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MOTAT's tale of the tech

Technological innovation has been central to the development of Aotearoa, beginning with the first travellers and their epic ocean voyages across the Pacific 700 years ago. And although it’s impossible to sum it up through a small selection of objects, we asked our mates at MOTAT, which has over 300,000 artefacts spanning transport, technology and innovation, to highlight three of their favourite New Zealand technology-related tales. 

Jean Batten

Jean Batten is one of New Zealand’s great innovators and aviators. Her achievements as a solo navigator in  the 1930s are nothing short of incredible. Navigating her way across vast distances and featureless oceans with a wristwatch and a compass, she was incredibly accurate with her landfall points – often within 100 yards. In an era before GPS and satellites, this kind of precision is unrivalled. Her ingenuity also served her well in her first two failed solo flights to Australia – both ending in crashes  that ordinarily would have destroyed the aircraft and killed the pilot. Her resilience and persistence to learn from both failed attempts ensured that she would go on to achieve her ambitions. A recent donation to MOTAT’s collection from the Auckland International Airport includes Batten’s signature white leather flying cap, log books and a stop watch. These complement the engine from her Percival Gull aircraft, and her awards and medals currently on display in the Museum’s Aviation Display Hall – all of which tell the inspiring story of a Kiwi woman who was a record-breaker and a trailblazer.

Edmund Hillary

Moving from the heroics of the sky to the harshness of Antarctica, you can’t talk about Kiwi innovation and ingenuity without immediately thinking of Sir Edmund Hillary. For MOTAT, Sir Ed’s achievements are evidenced nowhere better than the modified Ferguson TE20 tractor used in his ‘dash for the pole’. Applying design thinking, trial and error and pure determination to simple motorised technology resulted in three of these tractors successfully making the first land-based trip to the South Pole since Scott’s ill-fated mission in 1912. Although originally commissioned to provide depot drops and support for a British expedition, Hillary and his companions decided to go to the pole themselves. Battling fatigue and travelling in the open-topped modified tractors, the team arrived at the South Pole on 4 January 1958. To see one of these tractors up close and personal at MOTAT, with its flimsy looking canvas covers, awkward tracks and small size gives some insight into what a significant achievement this was.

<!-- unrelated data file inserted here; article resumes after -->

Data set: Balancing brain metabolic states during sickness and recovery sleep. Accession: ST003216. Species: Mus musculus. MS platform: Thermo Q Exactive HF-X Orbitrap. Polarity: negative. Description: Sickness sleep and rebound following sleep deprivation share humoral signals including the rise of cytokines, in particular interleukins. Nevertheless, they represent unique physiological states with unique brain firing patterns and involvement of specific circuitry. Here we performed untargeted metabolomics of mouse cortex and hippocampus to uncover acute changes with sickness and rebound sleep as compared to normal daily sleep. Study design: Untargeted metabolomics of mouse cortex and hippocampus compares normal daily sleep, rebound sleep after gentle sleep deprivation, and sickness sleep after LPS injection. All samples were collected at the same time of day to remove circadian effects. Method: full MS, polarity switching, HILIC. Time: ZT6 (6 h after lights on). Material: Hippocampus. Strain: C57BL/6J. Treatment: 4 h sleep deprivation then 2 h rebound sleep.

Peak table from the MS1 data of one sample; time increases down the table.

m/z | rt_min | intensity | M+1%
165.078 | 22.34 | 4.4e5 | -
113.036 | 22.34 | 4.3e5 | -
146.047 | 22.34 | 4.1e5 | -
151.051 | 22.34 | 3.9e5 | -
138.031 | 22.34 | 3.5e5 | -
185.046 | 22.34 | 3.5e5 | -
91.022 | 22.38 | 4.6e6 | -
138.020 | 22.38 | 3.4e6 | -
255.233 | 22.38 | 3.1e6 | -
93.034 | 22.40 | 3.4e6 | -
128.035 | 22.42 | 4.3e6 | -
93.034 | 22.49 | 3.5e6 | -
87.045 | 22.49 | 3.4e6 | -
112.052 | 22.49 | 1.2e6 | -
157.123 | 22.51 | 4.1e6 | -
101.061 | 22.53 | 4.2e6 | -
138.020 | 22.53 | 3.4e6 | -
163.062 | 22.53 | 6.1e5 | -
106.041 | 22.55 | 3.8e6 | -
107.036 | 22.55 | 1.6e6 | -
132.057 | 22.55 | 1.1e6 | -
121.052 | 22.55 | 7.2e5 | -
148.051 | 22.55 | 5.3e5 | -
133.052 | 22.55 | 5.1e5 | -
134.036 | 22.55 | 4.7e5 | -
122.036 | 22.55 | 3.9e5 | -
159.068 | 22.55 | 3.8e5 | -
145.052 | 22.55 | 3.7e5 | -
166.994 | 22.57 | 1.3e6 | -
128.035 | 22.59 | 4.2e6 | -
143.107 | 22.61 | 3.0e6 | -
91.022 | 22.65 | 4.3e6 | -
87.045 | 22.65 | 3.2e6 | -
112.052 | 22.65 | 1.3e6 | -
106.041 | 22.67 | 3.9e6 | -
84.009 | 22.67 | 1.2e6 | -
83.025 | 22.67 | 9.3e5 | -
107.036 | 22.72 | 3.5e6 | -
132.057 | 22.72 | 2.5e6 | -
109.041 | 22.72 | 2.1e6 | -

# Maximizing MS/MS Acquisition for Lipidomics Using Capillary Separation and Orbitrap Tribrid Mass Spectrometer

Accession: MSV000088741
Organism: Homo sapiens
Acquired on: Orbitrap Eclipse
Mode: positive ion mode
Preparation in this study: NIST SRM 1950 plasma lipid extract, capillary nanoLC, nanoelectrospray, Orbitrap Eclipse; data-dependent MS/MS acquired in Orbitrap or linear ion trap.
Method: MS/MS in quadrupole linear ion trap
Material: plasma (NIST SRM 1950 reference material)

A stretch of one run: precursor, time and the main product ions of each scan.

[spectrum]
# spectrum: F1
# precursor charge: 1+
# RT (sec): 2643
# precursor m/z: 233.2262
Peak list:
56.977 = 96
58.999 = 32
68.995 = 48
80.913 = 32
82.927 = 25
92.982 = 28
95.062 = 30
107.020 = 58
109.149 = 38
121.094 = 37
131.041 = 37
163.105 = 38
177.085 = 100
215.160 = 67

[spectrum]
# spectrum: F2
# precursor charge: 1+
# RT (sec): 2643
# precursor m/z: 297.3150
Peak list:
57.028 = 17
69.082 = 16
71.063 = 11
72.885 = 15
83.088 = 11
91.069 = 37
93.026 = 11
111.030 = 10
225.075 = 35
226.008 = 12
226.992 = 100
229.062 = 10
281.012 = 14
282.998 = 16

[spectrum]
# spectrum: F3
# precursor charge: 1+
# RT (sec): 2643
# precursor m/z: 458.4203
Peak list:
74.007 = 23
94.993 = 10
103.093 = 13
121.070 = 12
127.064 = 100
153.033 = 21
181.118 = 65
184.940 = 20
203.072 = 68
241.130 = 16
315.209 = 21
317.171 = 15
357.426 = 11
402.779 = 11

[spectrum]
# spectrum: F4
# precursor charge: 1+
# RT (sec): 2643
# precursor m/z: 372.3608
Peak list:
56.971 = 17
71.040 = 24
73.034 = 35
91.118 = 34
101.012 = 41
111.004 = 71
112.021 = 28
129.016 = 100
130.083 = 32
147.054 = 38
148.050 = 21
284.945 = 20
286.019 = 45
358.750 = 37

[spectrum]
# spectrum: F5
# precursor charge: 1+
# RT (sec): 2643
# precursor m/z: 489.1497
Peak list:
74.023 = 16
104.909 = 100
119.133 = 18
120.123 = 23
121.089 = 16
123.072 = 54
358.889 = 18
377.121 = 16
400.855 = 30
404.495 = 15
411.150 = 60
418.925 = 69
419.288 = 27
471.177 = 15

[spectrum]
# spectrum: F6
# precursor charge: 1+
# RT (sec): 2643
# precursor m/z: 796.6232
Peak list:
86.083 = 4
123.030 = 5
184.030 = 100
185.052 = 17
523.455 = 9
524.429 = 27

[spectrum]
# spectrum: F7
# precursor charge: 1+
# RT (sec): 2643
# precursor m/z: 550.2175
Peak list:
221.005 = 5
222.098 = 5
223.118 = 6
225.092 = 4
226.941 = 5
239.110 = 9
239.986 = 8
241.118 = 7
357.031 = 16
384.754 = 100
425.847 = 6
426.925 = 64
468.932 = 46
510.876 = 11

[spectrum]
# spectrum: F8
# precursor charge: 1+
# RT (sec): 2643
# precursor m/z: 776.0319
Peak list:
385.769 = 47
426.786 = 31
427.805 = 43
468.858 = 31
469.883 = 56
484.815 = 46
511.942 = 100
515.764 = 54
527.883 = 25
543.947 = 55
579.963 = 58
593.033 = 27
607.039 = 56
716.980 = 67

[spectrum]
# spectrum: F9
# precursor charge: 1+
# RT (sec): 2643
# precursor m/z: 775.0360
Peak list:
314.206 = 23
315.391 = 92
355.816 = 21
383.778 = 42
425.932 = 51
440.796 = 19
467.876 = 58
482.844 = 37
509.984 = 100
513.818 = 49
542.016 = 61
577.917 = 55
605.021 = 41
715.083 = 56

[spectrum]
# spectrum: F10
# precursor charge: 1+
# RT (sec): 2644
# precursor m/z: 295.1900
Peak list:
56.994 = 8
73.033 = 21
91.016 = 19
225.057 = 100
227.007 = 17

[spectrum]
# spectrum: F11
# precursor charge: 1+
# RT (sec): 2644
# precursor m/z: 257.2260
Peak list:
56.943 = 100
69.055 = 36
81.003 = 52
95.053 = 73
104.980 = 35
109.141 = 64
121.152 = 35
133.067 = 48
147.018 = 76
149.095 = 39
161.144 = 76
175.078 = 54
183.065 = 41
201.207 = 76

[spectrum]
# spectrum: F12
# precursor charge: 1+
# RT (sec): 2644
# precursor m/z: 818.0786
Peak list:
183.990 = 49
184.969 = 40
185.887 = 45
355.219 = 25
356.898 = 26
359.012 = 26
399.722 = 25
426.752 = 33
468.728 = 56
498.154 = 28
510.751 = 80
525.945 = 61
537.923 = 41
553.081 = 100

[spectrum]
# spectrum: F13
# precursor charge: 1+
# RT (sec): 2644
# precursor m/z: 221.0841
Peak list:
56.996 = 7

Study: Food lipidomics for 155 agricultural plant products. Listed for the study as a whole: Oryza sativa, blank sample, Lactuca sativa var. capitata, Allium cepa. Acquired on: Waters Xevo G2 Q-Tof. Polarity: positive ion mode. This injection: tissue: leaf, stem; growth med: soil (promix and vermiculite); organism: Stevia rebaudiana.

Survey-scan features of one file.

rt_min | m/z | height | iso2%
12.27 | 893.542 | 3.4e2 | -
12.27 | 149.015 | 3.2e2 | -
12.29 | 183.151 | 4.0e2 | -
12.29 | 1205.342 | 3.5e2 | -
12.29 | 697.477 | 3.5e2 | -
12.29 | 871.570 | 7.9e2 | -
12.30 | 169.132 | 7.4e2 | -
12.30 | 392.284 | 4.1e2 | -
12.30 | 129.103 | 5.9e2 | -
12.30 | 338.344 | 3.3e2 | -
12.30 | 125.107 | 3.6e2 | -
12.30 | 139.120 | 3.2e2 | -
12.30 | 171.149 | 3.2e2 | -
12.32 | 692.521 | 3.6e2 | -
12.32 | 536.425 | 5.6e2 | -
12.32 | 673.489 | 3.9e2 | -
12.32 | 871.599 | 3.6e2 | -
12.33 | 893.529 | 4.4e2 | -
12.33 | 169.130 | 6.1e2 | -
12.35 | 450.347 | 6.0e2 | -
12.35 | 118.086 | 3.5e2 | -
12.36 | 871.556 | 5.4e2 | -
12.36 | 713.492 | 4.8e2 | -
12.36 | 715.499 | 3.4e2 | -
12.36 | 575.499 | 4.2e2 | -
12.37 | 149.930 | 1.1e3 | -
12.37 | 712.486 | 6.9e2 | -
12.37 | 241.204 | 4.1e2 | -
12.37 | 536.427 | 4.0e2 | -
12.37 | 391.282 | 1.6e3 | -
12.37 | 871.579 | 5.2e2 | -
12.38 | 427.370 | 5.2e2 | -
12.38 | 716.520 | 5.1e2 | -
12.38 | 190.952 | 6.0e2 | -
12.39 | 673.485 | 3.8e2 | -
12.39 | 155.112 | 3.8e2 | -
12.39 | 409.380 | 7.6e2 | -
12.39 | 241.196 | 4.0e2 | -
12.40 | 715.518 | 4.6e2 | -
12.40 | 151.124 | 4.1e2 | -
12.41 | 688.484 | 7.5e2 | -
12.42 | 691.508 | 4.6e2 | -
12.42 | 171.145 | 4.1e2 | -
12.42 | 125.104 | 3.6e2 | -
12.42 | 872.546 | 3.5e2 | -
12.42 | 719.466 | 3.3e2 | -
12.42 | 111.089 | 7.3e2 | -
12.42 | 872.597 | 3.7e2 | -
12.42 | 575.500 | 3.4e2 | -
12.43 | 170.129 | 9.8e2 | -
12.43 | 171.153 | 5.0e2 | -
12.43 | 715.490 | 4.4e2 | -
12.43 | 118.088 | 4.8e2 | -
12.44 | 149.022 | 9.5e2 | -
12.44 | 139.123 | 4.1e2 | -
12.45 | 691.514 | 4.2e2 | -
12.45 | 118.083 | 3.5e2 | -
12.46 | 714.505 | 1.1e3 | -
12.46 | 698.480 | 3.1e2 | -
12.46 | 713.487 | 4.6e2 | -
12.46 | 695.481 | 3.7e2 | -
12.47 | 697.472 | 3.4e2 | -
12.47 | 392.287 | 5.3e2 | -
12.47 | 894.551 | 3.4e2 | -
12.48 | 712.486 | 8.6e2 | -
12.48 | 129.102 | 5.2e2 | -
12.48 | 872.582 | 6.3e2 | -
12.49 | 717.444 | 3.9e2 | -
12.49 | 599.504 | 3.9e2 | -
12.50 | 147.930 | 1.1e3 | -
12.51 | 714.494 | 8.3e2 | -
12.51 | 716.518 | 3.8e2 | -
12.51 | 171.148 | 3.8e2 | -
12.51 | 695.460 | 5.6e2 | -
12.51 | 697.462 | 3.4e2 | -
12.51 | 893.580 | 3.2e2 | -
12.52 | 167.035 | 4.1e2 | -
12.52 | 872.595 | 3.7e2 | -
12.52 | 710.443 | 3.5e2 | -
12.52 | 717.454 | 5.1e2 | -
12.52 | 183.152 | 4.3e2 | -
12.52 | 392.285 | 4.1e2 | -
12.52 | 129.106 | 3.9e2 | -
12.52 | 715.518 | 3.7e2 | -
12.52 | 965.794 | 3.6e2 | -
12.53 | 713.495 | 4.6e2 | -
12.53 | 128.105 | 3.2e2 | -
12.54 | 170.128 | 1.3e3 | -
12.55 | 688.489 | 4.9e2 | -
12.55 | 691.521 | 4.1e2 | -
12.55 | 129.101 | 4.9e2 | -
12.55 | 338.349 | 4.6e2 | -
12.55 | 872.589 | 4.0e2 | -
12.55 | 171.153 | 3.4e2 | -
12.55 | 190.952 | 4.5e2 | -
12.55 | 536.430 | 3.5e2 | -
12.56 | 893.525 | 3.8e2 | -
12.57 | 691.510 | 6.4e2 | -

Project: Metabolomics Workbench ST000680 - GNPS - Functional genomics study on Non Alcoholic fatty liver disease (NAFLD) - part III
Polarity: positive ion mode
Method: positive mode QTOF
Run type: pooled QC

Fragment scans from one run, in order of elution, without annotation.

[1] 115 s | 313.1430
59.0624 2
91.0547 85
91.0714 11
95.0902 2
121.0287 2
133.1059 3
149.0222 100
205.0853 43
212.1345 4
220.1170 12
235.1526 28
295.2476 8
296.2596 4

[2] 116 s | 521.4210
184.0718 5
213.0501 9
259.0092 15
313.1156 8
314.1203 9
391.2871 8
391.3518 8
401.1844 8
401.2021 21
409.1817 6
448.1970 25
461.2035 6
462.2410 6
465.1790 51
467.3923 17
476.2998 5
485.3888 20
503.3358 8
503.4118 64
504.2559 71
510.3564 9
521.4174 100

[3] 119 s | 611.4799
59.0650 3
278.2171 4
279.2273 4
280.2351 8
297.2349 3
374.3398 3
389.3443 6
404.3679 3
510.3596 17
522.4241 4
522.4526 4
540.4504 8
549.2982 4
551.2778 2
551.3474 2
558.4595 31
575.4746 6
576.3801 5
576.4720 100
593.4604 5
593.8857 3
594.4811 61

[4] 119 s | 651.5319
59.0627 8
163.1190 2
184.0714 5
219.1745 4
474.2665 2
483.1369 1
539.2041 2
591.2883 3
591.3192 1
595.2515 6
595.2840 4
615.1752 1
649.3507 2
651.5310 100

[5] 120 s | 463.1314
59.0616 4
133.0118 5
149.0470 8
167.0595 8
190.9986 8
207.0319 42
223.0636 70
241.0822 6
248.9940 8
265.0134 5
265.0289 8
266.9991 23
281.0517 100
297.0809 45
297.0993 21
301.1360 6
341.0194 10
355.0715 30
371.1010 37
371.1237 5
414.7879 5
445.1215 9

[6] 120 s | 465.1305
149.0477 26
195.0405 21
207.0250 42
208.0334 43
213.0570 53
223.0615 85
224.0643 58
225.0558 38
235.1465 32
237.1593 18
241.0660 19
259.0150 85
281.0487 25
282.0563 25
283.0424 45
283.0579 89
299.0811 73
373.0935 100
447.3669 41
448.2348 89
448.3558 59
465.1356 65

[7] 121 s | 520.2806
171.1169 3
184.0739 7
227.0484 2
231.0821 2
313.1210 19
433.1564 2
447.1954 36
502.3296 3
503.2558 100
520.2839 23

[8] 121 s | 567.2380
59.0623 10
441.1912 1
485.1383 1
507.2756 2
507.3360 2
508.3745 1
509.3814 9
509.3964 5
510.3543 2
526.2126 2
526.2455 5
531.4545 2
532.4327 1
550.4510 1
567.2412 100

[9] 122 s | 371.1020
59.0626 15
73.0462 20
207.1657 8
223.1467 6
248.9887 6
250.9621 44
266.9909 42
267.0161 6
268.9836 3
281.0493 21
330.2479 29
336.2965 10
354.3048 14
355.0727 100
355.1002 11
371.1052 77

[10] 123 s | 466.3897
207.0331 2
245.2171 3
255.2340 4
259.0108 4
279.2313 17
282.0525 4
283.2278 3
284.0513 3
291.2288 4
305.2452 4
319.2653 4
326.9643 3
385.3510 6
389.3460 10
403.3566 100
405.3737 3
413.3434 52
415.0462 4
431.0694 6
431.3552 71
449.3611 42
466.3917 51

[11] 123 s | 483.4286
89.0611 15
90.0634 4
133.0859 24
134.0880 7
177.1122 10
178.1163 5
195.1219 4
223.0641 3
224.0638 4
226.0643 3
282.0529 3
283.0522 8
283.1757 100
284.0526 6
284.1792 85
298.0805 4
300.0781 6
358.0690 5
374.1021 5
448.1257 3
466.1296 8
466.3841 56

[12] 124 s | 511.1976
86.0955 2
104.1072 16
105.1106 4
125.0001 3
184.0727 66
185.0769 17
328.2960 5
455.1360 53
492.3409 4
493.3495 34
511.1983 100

Rutherford engine

Rounding out the selection is the Rutherford engine in the Rocket Lab Electron Rocket. Although not quite part of MOTAT’s collection yet, this incredible piece of engineering represents the pinnacle of contemporary New Zealand innovation and ingenuity on the world stage. The recent successful launch of Rocket Lab’s electron rocket from the Mahia Peninsula marks a significant moment in the evolution of New Zealand’s aerospace industry. The Rutherford engine has many of its components, including the combustion chamber, valves, pumps and injectors, produced by cutting-edge 3D printing technology. This approach significantly reduces both production time and cost to bring the vision of Rocket Lab’s founder Peter Beck to remove barriers to commercial space, closer to reality.